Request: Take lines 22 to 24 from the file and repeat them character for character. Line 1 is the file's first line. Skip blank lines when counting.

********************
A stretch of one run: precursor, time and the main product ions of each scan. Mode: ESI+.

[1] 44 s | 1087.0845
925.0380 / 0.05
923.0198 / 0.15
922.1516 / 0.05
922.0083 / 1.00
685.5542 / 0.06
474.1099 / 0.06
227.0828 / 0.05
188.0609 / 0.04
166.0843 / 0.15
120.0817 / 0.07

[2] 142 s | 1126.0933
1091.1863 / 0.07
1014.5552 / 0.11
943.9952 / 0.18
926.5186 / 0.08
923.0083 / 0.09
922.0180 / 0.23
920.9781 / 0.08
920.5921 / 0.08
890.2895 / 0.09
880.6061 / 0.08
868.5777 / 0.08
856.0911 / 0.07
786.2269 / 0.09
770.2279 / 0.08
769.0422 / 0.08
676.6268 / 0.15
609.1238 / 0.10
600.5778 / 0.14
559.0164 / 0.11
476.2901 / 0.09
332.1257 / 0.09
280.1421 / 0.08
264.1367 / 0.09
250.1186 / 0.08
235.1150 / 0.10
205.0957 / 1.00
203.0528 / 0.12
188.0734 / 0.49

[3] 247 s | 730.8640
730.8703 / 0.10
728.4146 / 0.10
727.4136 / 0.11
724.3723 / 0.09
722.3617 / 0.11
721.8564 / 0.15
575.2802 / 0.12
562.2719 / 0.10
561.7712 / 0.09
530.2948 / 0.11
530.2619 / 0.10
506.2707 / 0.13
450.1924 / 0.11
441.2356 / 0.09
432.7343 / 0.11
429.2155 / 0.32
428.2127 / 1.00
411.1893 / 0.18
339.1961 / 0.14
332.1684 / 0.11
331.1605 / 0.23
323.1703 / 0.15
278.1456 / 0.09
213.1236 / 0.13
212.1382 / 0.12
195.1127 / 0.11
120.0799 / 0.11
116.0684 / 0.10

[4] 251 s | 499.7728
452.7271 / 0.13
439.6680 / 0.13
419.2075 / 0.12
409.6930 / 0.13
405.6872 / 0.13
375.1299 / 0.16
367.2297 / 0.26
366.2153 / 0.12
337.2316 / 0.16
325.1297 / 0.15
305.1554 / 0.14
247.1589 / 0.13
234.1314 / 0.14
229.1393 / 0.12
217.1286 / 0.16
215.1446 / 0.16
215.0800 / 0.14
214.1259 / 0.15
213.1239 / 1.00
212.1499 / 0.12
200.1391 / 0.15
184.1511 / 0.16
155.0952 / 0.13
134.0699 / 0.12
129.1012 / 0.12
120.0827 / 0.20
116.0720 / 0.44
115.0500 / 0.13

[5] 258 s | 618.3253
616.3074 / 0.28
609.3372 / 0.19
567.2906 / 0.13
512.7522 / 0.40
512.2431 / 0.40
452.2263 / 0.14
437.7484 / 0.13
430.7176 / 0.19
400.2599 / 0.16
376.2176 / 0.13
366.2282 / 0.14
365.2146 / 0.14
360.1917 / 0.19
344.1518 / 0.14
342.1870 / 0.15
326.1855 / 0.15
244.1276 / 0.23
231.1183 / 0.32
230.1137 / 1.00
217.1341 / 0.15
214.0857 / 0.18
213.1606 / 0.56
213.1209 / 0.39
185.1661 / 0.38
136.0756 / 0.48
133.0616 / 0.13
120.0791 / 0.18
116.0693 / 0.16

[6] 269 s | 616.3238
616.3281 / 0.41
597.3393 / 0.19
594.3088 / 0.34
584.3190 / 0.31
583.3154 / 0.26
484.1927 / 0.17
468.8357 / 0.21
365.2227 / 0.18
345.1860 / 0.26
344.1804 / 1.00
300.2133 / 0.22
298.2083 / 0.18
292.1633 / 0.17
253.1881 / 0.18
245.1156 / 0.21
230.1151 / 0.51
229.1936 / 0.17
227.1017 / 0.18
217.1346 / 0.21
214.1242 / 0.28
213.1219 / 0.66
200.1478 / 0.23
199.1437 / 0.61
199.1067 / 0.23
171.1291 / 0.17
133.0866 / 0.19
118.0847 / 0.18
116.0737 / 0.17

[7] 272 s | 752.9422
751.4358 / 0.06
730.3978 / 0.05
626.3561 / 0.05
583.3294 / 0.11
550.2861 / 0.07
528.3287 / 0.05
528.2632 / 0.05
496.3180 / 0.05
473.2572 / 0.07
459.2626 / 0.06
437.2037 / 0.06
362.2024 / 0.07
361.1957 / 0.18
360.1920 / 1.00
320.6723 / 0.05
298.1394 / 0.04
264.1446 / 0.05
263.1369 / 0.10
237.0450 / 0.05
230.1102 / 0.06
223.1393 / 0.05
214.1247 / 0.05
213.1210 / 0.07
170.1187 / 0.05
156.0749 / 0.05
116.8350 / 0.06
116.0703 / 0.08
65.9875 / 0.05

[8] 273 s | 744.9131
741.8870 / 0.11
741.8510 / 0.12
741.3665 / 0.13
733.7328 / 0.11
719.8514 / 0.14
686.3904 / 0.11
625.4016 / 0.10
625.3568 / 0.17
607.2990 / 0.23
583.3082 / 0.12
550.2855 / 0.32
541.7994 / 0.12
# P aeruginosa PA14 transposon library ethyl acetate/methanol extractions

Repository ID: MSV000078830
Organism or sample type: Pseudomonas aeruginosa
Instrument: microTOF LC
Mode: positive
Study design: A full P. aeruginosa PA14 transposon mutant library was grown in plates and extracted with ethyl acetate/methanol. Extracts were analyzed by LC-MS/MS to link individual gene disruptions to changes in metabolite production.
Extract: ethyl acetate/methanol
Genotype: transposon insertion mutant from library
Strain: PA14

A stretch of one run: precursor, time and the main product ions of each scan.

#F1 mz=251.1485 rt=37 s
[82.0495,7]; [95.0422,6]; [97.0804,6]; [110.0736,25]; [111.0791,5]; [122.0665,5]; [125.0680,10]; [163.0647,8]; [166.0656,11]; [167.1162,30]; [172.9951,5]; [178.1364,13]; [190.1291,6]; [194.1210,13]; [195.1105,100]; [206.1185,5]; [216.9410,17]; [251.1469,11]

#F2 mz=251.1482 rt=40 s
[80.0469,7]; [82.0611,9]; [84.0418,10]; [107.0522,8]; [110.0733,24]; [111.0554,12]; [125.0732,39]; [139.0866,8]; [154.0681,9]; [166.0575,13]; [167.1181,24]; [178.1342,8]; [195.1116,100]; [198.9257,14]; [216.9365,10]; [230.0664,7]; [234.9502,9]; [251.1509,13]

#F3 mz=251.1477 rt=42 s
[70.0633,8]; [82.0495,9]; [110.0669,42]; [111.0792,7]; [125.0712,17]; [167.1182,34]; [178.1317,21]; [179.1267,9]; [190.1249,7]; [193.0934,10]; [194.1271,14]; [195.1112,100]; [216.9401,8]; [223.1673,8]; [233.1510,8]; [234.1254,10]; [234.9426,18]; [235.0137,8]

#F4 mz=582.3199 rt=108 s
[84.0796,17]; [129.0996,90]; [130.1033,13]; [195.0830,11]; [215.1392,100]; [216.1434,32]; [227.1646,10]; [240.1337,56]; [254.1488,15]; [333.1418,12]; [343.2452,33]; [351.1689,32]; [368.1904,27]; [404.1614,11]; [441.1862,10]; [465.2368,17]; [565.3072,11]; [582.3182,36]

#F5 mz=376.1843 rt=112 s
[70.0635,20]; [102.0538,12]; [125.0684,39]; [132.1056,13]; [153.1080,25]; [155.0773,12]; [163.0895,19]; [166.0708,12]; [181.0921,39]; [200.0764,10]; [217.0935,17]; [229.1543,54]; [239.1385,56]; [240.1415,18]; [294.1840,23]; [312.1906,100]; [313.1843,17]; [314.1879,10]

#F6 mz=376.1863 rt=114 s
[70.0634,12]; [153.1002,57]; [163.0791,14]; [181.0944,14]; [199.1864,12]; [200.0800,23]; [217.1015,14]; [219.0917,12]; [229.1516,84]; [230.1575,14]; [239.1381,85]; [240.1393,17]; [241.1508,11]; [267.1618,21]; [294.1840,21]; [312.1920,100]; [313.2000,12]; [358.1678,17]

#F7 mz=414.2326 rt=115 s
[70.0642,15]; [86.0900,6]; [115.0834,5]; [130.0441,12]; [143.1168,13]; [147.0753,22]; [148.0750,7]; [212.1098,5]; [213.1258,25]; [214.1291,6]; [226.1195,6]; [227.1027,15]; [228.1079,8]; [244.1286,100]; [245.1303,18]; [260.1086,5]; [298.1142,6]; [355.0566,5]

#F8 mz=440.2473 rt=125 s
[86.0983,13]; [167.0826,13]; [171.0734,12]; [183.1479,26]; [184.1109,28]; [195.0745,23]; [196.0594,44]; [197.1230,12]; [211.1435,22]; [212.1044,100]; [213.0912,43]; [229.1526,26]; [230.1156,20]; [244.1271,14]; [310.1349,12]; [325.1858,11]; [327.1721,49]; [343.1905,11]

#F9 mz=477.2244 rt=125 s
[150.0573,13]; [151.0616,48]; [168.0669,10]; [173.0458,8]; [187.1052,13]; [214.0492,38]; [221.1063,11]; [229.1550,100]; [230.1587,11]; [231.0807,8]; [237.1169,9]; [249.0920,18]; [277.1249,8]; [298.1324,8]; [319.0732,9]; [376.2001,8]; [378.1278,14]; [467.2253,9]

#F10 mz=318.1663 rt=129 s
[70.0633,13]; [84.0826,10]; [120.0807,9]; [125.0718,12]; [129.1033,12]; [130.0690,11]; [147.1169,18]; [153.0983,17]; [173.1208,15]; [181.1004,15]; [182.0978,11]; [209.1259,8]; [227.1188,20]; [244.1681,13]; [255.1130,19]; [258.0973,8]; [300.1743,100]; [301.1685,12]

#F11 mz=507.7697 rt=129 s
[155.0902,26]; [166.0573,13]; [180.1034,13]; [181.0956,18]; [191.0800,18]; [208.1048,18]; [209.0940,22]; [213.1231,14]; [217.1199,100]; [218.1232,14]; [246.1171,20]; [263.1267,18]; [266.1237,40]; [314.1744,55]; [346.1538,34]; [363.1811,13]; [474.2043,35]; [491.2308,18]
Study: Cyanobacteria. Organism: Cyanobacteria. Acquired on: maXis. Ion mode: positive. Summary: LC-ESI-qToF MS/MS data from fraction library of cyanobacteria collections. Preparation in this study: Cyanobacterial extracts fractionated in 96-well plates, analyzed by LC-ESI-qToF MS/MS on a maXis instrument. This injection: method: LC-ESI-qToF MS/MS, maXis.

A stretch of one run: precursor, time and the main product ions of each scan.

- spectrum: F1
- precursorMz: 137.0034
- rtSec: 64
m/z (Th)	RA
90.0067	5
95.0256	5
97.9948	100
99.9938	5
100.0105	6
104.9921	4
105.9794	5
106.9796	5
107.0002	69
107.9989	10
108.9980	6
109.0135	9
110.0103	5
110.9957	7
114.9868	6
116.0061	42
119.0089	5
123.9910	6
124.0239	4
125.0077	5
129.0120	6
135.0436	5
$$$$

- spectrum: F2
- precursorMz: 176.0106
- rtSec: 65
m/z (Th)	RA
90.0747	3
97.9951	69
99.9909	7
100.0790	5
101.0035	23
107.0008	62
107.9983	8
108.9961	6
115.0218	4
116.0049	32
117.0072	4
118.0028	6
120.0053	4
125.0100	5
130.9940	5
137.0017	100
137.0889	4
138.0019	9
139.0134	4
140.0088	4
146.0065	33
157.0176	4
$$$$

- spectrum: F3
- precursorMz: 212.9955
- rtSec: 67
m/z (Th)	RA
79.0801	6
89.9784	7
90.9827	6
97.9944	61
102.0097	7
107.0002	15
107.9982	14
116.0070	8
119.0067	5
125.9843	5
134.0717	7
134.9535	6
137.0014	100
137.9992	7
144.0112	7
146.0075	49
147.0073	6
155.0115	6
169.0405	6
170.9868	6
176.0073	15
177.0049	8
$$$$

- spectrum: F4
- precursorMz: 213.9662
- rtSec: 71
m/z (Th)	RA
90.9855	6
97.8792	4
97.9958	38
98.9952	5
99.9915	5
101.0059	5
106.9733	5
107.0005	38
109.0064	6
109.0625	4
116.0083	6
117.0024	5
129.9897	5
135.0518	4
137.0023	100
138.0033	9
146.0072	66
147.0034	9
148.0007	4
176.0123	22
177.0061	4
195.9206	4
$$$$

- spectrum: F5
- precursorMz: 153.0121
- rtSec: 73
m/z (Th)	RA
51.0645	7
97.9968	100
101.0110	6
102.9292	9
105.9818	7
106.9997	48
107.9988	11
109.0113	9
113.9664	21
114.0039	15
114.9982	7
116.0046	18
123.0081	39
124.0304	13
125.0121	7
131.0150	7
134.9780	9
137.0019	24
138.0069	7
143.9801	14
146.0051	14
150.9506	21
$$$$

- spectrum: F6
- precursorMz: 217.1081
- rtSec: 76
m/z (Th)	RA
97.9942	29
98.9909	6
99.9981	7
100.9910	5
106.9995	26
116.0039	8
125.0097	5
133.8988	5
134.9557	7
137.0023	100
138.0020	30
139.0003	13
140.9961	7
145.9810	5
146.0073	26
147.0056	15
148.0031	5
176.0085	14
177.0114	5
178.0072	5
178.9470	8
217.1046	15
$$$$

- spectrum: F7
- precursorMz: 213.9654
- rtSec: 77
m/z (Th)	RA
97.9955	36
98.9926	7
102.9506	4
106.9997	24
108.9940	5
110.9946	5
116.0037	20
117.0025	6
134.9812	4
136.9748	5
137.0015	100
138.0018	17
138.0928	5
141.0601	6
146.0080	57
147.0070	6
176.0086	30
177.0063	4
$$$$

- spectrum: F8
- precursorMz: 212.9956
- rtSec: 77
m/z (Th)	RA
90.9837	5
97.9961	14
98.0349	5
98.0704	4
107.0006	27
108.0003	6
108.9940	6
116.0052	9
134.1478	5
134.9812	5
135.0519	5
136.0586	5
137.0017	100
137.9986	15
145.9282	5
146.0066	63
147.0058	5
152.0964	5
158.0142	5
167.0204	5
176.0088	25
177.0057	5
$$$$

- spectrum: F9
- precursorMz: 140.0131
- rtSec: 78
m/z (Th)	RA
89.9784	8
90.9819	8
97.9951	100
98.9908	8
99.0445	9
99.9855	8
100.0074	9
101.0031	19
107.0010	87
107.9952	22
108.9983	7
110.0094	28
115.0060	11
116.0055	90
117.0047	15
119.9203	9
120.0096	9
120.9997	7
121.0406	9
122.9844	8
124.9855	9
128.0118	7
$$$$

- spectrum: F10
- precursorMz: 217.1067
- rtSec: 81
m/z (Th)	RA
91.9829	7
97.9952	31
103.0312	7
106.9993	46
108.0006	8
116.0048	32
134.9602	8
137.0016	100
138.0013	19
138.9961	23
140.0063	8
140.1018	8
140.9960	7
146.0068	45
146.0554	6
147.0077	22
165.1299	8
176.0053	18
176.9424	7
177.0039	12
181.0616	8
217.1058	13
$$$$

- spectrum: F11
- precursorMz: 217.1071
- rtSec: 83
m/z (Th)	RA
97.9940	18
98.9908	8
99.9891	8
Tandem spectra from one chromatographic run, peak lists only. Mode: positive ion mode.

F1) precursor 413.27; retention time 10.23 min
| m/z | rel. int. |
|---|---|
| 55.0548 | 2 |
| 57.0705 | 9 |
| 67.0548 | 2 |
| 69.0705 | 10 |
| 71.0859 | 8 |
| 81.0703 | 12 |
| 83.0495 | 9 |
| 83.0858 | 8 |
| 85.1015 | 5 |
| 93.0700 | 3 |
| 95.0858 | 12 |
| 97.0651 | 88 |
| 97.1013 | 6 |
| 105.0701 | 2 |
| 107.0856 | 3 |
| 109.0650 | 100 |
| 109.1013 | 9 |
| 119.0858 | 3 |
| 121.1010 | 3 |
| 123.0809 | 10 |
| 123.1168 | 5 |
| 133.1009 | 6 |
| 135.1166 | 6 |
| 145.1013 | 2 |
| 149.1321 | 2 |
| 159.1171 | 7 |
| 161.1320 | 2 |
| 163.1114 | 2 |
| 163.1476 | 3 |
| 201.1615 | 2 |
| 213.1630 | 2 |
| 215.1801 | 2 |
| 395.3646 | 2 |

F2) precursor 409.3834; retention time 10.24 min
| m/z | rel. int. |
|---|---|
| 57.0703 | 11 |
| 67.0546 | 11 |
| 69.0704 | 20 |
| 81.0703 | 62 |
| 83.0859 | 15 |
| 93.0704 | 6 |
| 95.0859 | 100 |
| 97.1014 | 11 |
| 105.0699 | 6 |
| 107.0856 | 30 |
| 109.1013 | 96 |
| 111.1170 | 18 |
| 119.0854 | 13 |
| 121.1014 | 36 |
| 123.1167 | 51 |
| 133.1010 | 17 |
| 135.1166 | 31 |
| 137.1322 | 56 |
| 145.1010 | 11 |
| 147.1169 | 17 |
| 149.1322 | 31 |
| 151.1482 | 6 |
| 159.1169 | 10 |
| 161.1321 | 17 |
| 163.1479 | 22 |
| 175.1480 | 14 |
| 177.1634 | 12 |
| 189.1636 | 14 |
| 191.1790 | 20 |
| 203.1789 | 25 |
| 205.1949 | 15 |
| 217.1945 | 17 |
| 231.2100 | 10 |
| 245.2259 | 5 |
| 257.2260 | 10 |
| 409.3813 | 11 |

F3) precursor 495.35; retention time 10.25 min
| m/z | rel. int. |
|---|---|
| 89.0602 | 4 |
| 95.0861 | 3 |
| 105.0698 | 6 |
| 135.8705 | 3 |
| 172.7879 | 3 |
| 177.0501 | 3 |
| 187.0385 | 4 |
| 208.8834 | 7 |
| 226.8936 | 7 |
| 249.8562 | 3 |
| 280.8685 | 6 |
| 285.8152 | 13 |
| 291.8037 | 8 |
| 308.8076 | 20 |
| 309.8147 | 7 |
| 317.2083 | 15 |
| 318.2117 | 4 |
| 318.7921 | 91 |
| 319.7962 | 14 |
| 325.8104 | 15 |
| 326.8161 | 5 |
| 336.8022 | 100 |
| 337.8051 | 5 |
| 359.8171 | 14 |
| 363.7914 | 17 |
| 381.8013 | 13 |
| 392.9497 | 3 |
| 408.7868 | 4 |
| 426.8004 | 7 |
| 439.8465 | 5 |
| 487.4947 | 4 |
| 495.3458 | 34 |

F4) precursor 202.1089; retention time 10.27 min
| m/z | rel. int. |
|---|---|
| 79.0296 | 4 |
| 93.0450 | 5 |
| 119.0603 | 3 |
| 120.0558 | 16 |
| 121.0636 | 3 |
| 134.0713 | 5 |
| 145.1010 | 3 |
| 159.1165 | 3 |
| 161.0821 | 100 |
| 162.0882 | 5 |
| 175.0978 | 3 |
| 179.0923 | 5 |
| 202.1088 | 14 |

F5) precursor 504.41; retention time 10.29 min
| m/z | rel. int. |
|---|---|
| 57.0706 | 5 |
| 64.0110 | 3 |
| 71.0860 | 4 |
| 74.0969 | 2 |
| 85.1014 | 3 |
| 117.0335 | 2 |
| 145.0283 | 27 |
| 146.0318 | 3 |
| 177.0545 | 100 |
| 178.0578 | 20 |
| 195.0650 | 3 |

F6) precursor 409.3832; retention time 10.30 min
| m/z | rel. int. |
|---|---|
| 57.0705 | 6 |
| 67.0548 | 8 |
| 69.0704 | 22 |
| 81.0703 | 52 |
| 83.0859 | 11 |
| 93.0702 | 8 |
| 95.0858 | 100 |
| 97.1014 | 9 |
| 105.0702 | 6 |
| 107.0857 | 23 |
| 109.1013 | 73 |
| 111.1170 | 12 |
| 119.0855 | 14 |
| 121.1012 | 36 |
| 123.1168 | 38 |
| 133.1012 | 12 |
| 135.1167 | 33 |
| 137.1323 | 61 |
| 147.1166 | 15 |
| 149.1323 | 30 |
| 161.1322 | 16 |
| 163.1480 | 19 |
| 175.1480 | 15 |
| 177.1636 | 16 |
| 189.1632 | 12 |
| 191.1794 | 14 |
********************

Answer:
890.2895 / 0.09
880.6061 / 0.08
868.5777 / 0.08